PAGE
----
NATO and Ukraine strengthen scientific cooperation
The current security crisis in Ukraine is not only affecting regional and Euro-Atlantic security. It has also impacted scientific infrastructure and education institutes in the country. Through NATO’s Science for Peace and Security (SPS) Programme, the Alliance is engaging Allied and Ukrainian scientists and experts in practical cooperation, forging research networks and supporting capacity building in the country. Ideas to strengthen such support were identified at a meeting of the NATO-Ukraine Joint Working Group on Scientific and Environmental Cooperation at NATO Headquarters on 18 September 2015.
The ongoing crisis has left its mark on the national scientific infrastructure and research networks in Ukraine, which has led to 26 universities and institutes, along with 12,000 university lecturers and researchers being re-located from occupied territories to other parts of Ukraine. But most of the infrastructure, including libraries and laboratories, remain inaccessible in parts of eastern Ukraine. In Crimea alone, nine large research institutes were lost, including an important research fleet located in Sevastopol, according to the Vice-President of the Ukrainian National Academy of Sciences, Sergiy Komisarenko.
“Only international cooperation can help us to solve these problems,” said Maxim Strikha, the Ukrainian Deputy Minister for Science and Education, who headed up the high-level delegation from Ukraine and co-chaired the meeting of the Joint Working Group along with the Senior SPS and Partnership Cooperation Advisor, Dr Deniz Beten. “We are very grateful for the real, practical support from NATO, and we are proud that we are now the first beneficiary of the SPS Programme,” Mr Strikha added.
Ukraine has been engaged in the SPS Programme since the mid-1990s. In response to the Ukraine crisis and following the guidance provided by Allied foreign ministers in April 2014, scientific and technological cooperation with Ukraine was boosted significantly. With 16 new SPS activities launched in 2014 and nine projects and workshops approved so far in 2015, Ukraine has become by far the largest beneficiary of the SPS Programme.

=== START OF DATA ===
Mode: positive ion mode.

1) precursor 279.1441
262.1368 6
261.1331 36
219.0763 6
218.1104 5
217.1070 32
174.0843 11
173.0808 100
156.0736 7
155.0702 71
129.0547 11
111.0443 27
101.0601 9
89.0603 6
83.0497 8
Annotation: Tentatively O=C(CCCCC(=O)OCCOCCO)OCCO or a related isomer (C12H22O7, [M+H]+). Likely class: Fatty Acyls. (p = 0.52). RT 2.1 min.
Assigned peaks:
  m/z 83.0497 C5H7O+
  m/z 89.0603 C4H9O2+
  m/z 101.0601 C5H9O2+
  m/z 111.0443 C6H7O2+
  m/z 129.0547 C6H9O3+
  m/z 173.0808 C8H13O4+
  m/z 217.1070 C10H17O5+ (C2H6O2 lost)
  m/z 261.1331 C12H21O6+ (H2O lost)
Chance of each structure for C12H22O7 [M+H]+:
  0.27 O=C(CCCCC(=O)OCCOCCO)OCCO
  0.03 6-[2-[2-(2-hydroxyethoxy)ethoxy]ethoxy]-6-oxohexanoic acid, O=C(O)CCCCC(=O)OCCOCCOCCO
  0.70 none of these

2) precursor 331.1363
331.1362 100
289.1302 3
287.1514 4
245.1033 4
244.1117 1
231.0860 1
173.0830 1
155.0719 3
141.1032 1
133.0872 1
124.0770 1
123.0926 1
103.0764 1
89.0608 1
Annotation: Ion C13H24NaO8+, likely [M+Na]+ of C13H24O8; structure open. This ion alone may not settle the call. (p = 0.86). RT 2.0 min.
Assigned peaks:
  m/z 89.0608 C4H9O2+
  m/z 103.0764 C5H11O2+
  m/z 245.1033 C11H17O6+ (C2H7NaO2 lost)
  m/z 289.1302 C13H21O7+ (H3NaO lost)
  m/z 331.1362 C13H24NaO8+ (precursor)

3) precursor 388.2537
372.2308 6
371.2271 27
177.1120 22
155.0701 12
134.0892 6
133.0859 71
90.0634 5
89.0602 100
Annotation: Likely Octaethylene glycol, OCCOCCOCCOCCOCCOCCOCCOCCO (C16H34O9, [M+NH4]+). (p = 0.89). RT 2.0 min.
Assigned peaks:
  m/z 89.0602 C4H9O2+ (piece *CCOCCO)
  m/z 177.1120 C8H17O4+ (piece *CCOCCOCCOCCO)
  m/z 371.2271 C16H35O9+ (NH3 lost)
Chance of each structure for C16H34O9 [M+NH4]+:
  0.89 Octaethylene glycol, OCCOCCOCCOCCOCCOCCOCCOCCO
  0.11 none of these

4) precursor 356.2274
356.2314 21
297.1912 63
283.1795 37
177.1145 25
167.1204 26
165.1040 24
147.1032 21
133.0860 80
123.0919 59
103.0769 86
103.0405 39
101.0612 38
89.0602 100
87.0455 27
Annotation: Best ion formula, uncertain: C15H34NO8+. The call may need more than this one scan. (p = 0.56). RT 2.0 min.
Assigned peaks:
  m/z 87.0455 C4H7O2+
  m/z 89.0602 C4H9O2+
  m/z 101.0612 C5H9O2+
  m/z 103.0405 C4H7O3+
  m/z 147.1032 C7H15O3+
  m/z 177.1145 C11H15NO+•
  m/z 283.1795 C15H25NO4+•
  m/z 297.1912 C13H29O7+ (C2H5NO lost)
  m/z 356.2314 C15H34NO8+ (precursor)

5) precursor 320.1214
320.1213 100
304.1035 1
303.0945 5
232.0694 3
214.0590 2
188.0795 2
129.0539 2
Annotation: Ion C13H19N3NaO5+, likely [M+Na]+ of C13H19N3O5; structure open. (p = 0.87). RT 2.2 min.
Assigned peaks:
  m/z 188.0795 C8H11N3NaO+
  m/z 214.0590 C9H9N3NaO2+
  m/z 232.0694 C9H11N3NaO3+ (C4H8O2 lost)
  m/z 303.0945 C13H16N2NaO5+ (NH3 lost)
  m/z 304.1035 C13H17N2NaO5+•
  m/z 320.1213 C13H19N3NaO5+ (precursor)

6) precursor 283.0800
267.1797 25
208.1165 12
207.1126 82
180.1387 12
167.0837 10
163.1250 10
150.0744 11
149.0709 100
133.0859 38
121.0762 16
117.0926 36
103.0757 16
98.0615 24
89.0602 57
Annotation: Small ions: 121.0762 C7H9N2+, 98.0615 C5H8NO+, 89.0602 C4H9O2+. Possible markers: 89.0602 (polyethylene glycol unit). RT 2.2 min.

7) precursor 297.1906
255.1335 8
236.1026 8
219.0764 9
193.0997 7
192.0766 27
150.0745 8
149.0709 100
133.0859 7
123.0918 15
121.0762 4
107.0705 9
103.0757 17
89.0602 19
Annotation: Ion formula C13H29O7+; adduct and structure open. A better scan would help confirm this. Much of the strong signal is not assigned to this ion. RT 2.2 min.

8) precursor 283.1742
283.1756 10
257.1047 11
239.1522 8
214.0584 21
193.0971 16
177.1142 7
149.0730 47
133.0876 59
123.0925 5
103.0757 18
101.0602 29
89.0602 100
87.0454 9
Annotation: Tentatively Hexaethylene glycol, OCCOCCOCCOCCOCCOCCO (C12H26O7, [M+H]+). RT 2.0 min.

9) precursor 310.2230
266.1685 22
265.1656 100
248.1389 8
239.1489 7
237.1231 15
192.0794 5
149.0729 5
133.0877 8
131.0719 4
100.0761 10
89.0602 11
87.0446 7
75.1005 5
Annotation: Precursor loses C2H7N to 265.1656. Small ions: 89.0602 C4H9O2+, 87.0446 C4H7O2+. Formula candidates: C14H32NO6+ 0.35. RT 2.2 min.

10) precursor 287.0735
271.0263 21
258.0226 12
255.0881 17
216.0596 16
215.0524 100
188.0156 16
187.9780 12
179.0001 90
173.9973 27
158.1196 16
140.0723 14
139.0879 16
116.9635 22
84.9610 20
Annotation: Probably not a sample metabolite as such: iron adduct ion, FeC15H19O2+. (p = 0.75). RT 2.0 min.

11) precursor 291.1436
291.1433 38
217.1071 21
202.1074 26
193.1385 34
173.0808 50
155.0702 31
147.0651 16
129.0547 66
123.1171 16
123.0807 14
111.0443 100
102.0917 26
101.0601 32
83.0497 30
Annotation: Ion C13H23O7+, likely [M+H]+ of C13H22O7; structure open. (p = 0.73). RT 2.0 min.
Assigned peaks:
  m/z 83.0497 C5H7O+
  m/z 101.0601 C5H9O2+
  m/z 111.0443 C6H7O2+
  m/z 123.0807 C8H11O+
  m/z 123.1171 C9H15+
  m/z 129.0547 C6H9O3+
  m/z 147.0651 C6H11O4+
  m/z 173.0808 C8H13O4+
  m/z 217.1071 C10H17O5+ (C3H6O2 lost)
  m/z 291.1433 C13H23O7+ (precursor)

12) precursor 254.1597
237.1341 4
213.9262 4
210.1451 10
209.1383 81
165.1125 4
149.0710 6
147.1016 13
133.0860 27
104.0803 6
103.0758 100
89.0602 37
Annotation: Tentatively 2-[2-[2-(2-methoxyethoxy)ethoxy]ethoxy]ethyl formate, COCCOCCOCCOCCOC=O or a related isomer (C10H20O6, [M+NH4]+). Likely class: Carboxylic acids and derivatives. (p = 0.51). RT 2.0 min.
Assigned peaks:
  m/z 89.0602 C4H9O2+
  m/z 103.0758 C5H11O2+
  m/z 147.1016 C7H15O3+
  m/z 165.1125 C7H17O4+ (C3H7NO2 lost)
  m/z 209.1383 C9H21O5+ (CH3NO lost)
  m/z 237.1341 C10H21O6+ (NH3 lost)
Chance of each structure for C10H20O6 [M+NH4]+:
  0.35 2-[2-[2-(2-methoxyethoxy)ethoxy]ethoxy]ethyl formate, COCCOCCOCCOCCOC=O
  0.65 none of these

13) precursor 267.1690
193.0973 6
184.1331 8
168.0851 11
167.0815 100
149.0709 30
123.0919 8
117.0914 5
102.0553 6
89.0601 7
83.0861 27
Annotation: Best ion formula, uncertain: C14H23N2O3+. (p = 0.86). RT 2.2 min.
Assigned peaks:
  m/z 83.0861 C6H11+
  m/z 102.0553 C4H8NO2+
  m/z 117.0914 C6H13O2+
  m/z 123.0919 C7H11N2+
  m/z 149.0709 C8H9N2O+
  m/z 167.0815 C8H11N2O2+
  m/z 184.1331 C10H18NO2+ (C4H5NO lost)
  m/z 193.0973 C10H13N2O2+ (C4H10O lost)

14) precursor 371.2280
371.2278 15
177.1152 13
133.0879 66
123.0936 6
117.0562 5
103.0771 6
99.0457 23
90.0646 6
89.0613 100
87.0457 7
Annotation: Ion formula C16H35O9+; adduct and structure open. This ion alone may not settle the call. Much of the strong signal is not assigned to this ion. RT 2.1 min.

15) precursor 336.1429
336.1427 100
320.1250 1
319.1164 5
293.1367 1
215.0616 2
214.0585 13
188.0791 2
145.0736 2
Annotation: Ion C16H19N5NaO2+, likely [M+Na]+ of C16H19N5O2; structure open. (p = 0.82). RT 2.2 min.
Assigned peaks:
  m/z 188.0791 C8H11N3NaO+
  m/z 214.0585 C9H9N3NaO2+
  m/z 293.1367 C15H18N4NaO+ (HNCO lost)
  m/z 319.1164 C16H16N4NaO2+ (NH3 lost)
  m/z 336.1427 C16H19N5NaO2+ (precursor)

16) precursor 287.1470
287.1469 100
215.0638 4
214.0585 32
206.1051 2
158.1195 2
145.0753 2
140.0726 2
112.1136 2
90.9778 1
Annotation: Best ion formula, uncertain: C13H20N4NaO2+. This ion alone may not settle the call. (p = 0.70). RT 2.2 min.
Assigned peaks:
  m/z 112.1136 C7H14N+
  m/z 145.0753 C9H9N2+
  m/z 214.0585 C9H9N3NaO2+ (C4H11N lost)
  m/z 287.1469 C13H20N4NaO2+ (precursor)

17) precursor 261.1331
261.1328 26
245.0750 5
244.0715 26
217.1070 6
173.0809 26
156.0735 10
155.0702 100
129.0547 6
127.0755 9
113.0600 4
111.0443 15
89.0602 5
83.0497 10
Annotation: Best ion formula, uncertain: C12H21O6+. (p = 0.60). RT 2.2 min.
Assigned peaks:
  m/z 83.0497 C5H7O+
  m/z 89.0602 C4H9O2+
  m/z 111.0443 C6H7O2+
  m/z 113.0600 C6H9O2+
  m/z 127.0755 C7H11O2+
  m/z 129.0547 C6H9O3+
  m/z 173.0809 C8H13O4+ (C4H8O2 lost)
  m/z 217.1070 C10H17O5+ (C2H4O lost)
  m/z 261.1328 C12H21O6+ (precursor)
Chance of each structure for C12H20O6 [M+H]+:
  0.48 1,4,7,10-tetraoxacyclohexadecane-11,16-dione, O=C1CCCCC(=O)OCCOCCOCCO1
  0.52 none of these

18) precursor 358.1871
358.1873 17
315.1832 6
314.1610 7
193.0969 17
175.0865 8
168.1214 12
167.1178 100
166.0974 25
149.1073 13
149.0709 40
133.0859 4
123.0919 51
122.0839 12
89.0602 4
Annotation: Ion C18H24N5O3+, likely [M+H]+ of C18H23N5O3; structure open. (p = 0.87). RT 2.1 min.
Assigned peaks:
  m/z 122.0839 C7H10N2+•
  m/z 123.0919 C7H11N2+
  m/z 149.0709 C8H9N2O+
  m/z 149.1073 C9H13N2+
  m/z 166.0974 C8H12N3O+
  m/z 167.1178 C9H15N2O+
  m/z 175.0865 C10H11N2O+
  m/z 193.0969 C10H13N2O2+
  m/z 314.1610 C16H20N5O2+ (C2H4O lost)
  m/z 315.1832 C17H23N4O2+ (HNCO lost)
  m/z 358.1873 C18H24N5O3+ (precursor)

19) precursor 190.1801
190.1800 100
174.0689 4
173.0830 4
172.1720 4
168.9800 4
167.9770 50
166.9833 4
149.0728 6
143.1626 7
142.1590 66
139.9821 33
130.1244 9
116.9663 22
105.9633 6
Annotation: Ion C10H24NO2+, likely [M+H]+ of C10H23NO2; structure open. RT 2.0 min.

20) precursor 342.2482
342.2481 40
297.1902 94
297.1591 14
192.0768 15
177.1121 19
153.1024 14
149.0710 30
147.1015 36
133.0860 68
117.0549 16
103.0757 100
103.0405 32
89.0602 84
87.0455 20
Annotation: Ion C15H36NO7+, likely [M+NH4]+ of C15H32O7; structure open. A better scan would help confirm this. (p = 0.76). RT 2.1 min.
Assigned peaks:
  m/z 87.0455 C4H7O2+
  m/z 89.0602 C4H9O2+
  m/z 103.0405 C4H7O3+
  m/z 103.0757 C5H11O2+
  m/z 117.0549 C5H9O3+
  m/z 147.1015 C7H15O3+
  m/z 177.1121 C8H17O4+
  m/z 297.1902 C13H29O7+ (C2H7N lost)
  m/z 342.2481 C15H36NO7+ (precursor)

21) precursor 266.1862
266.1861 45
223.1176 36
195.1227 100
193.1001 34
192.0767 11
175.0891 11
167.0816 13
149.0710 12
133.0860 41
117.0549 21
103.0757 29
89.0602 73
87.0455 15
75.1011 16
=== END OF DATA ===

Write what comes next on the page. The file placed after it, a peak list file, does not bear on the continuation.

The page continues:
Addressing current threats
Today, cooperation addresses a wide range of security areas, including new threats. “We now have projects in the areas of cyber defence, energy security, and defence against chemical, biological, radiological, nuclear agents,” said NATO Assistant Secretary General for Emerging Security Challenges Sorin Ducaru. “SPS activities address priority areas for cooperation with Ukraine and help our partner to deal with the effects of the current crisis. These include for example a hands-on cyber defence training course that took place earlier this year, as well as a project to provide training and equipment to support humanitarian de-mining in eastern Ukraine.”
This project, which had been developed in coordination with the State Emergency Service of Ukraine, kicked off in June this year and will provide equipment and training to Ukrainian deminers. This will enable Ukraine to detect and clear landmines and booby-traps in parts of eastern Ukraine, allowing the local population to safely return to their homes.
Ukraine recently also joined a major SPS project to develop a multinational telemedicine system for emergency situations. Once completed, this system will allow medical specialists to engage in major disasters and incidents, both of military and civilian nature, that require specified medical expertise. NATO Secretary General Jens Stoltenberg attended a demonstration of this capability on 21 September 2015, during a field exercise organised by the Euro-Atlantic Disaster Response Coordination Centre, in Lviv, Ukraine.
The meeting of the Joint Working Group identified a number of areas for potential future SPS cooperation.
Established in May 2000, the group has since met on a regular basis. This year, in addition to the Deputy Minister of Education and Science of Ukraine and the Vice-President of the National Academy of Sciences of Ukraine, the Ukrainian delegation included the heads of the Ukrainian parliament’s Committees for Science and Education and for Health Care, and the Advisor to the President of Ukraine on Humanitarian Issues.